up·​root | \(ˌ)əp-ˈrüt, -ˈru̇t \
uprooted; uprooting; uproots

Definition of uproot 

transitive verb

1 : to remove as if by pulling up

2 : to pull up by the roots

3 : to displace from a country or traditional habitat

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Other Words from uproot

uprootedness noun
uprooter noun

Choose the Right Synonym for uproot

exterminate, extirpate, eradicate, uproot mean to effect the destruction or abolition of something. exterminate implies complete and immediate extinction by killing off all individuals. exterminate cockroaches extirpate implies extinction of a race, family, species, or sometimes an idea or doctrine by destruction or removal of its means of propagation. many species have been extirpated from the area eradicate implies the driving out or elimination of something that has established itself. a campaign to eradicate illiteracy uproot implies a forcible or violent removal and stresses displacement or dislodgment rather than immediate destruction. the war uprooted thousands

Examples of uproot in a Sentence

Many trees were uprooted by the storm. Will we ever be able to uproot racial prejudice? Taking the job would mean uprooting my family.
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Recent Examples on the Web

Several trees were uprooted and fell on homes or fell across lawns, barely missing homes. charlotteobserver, "Severe storms bring down trees, cause power outages in several counties," 15 June 2018 The tornado, with wind speeds estimated at 85 miles per hour and a width of up to 120 yards, uprooted large pines and oaks, mostly along Arcola Road. Laura Mcknight, NOLA.com, "4 tornadoes touched down in South Louisiana during stormy Saturday," 17 Apr. 2018 There was roof damage at some of the players' homes and uprooted trees. Hunter Atkins, Houston Chronicle, "Friday marks 20th anniversary of deadly tornado that ripped through central Florida, Astros facility," 23 Feb. 2018 In large parts of Hiroshima, water streamed through a residential area, strewn with fallen telephone poles, uprooted trees, and mud. Haruka Nuga, BostonGlobe.com, "Rescuers search for 80 still missing after Japan floods," 9 July 2018 In Hiroshima prefecture, water streamed through a residential area, strewn with fallen telephone poles, uprooted trees and mud. Haruka Nuga And Yuri Kageyama, chicagotribune.com, "Death toll climbs to 76 as heavy rains hammer southern Japan," 8 July 2018 However numerous trees have been uprooted in the past couple of weeks as heavy rains have soaked the soil and sometimes loosened the trees’ grip on the ground. Martin Weil, Washington Post, "Big tree comes down on a Metrobus in Alexandria, Va.," 27 June 2018 They have been uprooted from their families, some forcibly, and sent hundreds, even thousands, of miles away for the explicit purpose of stripping them of their culture and heritage. John D'anna, azcentral, "Think child separations are unprecedented? Here are 3 heartbreaking examples from history," 21 June 2018 Nearly 3 million people have been uprooted since the Islamist movement Boko Haram began its insurgency here a decade ago, taking deliberate aim at education. Ryan Lenora Brown, The Christian Science Monitor, "Young Nigerians choose to fight Boko Haram with books," 20 June 2018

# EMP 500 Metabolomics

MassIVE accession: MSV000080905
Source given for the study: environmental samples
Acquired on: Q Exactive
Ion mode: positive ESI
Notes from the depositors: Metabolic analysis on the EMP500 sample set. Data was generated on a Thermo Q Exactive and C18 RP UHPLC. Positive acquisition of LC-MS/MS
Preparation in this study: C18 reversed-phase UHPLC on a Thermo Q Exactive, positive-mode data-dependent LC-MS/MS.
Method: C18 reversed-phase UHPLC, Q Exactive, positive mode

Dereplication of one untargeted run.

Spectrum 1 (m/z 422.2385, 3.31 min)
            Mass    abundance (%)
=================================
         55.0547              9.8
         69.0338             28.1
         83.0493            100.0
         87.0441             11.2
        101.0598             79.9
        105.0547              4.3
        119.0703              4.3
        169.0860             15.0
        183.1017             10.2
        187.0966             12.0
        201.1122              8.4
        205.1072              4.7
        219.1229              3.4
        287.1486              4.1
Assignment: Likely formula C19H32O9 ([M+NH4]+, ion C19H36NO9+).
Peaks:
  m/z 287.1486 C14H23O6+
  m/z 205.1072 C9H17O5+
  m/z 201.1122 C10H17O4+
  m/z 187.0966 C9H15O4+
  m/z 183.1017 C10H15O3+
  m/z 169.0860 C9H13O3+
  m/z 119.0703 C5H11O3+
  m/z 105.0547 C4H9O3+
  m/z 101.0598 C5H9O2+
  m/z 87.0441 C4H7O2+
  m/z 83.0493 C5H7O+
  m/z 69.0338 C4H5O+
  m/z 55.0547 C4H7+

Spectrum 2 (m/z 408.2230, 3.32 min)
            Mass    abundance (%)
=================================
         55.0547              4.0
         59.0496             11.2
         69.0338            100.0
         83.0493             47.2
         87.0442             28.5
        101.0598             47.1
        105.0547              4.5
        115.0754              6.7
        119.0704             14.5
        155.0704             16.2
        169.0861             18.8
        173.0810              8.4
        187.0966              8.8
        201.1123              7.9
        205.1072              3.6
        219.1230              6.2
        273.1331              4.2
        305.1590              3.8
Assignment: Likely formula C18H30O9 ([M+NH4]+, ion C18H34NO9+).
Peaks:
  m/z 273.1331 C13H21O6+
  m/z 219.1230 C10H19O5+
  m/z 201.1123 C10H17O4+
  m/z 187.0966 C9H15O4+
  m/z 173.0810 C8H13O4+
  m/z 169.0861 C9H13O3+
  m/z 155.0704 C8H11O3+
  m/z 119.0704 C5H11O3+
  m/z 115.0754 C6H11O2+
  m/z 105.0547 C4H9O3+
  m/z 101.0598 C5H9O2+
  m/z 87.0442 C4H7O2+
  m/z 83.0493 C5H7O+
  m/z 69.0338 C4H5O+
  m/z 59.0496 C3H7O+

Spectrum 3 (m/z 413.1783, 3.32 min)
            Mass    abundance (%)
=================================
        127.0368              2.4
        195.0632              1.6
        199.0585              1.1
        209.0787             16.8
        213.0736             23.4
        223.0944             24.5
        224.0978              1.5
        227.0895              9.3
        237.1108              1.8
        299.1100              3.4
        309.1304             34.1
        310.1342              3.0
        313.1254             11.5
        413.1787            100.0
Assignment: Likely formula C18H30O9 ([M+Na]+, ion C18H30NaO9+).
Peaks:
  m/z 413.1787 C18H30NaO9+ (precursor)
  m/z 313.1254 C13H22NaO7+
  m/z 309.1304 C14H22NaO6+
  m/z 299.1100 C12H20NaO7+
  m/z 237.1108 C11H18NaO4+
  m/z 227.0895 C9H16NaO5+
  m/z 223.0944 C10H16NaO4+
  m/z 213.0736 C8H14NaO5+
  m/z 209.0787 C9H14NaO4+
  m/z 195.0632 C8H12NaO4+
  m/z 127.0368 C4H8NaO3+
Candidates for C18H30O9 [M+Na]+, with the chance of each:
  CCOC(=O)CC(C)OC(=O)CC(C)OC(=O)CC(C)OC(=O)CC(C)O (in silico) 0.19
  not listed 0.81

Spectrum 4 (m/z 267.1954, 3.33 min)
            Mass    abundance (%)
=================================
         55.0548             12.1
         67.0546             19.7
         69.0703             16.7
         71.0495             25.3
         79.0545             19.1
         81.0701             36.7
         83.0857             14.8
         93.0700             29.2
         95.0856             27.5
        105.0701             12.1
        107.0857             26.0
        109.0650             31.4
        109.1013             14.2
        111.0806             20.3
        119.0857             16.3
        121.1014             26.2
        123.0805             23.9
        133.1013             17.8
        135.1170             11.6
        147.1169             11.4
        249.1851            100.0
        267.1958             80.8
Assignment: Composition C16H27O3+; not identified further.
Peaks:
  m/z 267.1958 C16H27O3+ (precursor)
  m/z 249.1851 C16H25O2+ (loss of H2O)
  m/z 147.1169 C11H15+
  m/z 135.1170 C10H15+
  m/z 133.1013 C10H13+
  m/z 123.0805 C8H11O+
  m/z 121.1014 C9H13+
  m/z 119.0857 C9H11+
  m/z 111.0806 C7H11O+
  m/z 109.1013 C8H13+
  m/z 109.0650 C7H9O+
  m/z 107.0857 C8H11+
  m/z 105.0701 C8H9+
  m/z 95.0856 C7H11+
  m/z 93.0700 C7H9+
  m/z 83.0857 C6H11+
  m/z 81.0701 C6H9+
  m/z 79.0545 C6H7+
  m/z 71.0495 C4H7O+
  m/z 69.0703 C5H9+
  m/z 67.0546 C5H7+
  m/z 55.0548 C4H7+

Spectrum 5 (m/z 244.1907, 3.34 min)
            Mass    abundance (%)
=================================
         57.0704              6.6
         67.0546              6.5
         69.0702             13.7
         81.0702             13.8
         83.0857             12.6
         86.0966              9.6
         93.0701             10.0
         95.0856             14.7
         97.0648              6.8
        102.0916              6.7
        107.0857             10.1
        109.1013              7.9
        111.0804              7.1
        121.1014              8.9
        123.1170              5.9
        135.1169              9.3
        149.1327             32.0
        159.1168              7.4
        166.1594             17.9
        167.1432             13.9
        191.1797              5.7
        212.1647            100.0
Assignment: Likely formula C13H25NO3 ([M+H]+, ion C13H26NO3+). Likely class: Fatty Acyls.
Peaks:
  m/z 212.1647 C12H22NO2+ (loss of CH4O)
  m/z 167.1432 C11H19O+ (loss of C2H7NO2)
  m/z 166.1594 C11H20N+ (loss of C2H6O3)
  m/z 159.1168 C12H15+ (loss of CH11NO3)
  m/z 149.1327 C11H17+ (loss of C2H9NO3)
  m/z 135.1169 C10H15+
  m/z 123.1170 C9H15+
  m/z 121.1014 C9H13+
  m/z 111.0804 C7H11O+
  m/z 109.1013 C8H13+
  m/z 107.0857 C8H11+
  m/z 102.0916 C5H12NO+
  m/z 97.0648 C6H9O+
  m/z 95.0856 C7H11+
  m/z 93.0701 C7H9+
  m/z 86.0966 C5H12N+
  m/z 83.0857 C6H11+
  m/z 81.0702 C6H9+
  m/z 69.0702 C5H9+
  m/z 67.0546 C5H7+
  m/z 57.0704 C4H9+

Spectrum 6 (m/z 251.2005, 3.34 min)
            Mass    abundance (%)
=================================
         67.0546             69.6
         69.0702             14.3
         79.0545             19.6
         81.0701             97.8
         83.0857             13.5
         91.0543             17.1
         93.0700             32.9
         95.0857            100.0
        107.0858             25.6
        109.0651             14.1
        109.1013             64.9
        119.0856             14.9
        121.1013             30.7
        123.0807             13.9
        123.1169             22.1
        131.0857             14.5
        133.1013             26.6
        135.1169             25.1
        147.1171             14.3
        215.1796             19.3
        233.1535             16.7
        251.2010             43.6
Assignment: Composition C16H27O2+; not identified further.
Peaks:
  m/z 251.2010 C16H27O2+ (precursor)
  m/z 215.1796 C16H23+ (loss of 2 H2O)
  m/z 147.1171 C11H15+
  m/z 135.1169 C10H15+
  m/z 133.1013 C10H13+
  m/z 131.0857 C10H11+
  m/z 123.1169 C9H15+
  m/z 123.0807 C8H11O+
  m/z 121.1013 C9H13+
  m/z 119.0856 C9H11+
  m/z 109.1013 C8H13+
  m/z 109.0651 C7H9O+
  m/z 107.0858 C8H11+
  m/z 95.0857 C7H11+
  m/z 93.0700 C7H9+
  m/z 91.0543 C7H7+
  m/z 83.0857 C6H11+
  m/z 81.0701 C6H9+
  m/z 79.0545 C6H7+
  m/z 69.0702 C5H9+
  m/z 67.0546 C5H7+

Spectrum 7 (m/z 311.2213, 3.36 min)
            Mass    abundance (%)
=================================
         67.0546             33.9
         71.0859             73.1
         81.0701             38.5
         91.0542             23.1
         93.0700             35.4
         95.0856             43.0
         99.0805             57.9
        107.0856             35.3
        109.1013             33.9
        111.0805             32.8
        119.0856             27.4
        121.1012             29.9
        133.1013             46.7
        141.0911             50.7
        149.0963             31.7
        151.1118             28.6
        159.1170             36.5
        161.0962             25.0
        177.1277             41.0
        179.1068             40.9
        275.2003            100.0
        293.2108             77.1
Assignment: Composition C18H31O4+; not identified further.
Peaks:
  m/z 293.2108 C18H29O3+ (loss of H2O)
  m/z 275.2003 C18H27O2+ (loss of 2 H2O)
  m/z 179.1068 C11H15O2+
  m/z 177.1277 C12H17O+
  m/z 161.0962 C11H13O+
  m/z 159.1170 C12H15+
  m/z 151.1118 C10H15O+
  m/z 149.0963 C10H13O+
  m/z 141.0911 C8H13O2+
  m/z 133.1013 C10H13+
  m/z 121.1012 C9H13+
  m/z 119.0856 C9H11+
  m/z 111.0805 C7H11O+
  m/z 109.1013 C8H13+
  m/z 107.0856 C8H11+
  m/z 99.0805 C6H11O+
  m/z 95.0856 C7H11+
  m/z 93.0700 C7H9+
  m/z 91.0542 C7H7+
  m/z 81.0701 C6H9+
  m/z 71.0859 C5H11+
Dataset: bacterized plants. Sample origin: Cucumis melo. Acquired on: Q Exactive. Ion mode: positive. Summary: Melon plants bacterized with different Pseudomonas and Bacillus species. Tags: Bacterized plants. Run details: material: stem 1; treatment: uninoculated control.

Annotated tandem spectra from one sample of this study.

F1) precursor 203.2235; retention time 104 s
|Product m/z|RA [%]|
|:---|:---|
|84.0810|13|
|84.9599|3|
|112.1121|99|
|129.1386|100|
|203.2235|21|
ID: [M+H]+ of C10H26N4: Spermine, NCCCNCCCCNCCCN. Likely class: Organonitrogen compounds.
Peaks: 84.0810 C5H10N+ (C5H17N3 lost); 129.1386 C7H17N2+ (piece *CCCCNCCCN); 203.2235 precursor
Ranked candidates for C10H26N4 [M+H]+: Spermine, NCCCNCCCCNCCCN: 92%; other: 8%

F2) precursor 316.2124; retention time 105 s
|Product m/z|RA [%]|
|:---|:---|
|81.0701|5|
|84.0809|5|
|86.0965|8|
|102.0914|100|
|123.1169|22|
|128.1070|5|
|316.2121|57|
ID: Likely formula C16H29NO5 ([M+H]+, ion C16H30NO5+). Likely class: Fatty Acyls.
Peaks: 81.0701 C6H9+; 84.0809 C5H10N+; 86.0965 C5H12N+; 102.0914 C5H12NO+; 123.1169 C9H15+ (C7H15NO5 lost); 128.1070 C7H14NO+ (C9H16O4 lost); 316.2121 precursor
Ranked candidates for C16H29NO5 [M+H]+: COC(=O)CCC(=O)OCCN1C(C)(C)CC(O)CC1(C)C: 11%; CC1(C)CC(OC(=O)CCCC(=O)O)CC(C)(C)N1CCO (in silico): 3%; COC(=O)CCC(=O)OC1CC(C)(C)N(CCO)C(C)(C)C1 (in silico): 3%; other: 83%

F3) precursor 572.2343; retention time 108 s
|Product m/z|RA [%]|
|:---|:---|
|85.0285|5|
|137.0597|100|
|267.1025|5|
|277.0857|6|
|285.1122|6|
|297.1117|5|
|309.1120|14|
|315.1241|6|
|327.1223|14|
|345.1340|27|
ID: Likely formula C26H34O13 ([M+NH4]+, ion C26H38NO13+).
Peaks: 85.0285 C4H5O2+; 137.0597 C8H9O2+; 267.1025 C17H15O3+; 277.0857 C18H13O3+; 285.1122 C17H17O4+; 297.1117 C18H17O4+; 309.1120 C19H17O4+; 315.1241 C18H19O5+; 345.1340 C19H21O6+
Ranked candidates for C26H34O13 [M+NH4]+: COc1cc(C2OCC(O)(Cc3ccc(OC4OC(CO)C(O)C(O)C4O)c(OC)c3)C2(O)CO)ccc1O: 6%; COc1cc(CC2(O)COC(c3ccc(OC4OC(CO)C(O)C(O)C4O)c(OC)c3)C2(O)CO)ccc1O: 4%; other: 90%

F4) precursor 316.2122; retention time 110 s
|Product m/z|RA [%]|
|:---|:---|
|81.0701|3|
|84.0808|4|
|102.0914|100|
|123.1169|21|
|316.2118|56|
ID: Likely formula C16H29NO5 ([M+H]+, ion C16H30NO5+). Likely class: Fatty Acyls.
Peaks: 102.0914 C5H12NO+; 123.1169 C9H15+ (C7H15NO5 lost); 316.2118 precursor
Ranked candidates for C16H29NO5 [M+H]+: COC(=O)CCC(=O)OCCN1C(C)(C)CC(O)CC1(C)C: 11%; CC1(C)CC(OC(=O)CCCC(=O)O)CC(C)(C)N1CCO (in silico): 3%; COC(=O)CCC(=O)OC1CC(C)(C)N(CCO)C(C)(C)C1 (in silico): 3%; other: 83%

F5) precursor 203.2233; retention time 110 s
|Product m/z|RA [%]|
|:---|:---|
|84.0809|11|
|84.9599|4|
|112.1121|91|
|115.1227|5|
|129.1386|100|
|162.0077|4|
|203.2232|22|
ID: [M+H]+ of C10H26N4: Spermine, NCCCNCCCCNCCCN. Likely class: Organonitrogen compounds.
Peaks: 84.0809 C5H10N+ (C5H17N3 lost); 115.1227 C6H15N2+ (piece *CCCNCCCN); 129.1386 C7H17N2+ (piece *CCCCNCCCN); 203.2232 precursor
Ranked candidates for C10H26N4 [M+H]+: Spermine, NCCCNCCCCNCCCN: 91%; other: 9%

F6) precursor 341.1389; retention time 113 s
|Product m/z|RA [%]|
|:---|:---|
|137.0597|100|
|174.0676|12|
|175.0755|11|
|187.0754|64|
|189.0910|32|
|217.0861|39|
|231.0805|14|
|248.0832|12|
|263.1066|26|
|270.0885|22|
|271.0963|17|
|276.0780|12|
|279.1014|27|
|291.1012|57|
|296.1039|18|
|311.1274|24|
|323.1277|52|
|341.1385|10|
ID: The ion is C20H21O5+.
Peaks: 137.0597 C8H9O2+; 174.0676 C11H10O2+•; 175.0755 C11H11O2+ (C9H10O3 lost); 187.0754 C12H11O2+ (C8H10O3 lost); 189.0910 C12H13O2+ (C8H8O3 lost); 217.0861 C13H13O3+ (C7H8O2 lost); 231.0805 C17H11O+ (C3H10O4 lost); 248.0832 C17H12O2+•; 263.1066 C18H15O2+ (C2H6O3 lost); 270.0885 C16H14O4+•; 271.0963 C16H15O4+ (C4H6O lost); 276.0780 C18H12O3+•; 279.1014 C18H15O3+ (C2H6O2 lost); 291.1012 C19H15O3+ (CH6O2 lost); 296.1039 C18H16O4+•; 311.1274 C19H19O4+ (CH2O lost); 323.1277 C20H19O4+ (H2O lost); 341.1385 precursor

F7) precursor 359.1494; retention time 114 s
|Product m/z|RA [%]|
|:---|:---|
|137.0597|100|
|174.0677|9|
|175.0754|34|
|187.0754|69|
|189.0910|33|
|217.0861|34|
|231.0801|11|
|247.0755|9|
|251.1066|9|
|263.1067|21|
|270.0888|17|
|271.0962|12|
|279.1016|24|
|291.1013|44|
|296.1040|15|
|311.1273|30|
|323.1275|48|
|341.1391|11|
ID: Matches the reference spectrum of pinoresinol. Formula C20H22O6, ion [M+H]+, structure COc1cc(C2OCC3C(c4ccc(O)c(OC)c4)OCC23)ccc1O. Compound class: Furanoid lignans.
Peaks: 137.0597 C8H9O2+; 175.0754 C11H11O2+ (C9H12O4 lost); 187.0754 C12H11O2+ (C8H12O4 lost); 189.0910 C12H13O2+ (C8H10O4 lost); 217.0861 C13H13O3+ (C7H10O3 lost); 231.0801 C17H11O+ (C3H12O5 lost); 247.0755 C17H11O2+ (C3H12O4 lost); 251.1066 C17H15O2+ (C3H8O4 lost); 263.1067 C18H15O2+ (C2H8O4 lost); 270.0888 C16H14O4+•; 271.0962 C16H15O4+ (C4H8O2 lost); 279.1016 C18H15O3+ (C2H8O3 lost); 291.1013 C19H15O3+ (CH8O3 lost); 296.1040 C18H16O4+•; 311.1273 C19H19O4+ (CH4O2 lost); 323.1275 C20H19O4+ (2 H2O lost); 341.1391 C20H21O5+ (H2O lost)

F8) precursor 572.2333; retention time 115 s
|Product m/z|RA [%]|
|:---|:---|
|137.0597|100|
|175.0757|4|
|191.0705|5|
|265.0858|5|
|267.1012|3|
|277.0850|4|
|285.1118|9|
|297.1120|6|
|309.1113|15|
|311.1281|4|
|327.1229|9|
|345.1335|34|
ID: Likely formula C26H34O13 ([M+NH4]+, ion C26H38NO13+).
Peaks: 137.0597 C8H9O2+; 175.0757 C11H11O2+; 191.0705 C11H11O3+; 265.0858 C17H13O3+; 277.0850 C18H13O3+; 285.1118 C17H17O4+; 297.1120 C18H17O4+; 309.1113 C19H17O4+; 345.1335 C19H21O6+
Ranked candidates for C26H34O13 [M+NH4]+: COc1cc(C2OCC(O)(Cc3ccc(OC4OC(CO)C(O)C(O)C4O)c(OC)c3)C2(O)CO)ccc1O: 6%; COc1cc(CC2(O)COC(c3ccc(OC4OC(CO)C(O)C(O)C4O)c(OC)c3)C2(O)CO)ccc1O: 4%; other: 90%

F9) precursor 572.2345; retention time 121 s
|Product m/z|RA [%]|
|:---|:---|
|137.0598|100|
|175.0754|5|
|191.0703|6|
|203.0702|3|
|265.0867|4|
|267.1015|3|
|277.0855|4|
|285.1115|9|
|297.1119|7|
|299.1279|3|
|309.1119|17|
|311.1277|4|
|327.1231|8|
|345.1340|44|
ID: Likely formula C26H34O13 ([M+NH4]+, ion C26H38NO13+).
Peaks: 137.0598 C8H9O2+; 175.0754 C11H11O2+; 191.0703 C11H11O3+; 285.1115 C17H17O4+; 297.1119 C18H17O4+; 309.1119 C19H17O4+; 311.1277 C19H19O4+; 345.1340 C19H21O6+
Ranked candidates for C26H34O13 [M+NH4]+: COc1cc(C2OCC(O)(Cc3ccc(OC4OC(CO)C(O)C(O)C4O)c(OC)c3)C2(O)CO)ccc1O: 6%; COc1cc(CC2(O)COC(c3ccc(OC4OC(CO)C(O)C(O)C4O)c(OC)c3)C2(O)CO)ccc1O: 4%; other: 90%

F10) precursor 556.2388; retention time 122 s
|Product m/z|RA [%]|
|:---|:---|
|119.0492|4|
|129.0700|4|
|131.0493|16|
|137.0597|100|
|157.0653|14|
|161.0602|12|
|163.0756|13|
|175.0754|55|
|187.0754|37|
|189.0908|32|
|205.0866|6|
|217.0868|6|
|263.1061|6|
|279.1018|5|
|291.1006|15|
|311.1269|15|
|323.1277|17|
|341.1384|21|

These example sentences are selected automatically from various online news sources to reflect current usage of the word 'uproot.' Views expressed in the examples do not represent the opinion of Merriam-Webster or its editors. Send us feedback.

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First Known Use of uproot

circa 1620, in the meaning defined at sense 1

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Statistics for uproot

Last Updated

11 Nov 2018

Look-up Popularity

Time Traveler for uproot

The first known use of uproot was circa 1620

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More Definitions for uproot



English Language Learners Definition of uproot

: to pull (a plant and its root) completely out of the ground

: to remove (something) completely

: to make (someone) leave home and move to a different place


up·​root | \ˌəp-ˈrüt, -ˈru̇t\
uprooted; uprooting

Kids Definition of uproot

1 : to take out by or as if by pulling up by the roots Many trees were uprooted by the storm.

2 : to take, send, or force away from a country or a traditional home Taking the job would mean moving and uprooting the family.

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Comments on uproot

What made you want to look up uproot? Please tell us where you read or heard it (including the quote, if possible).


by force of circumstances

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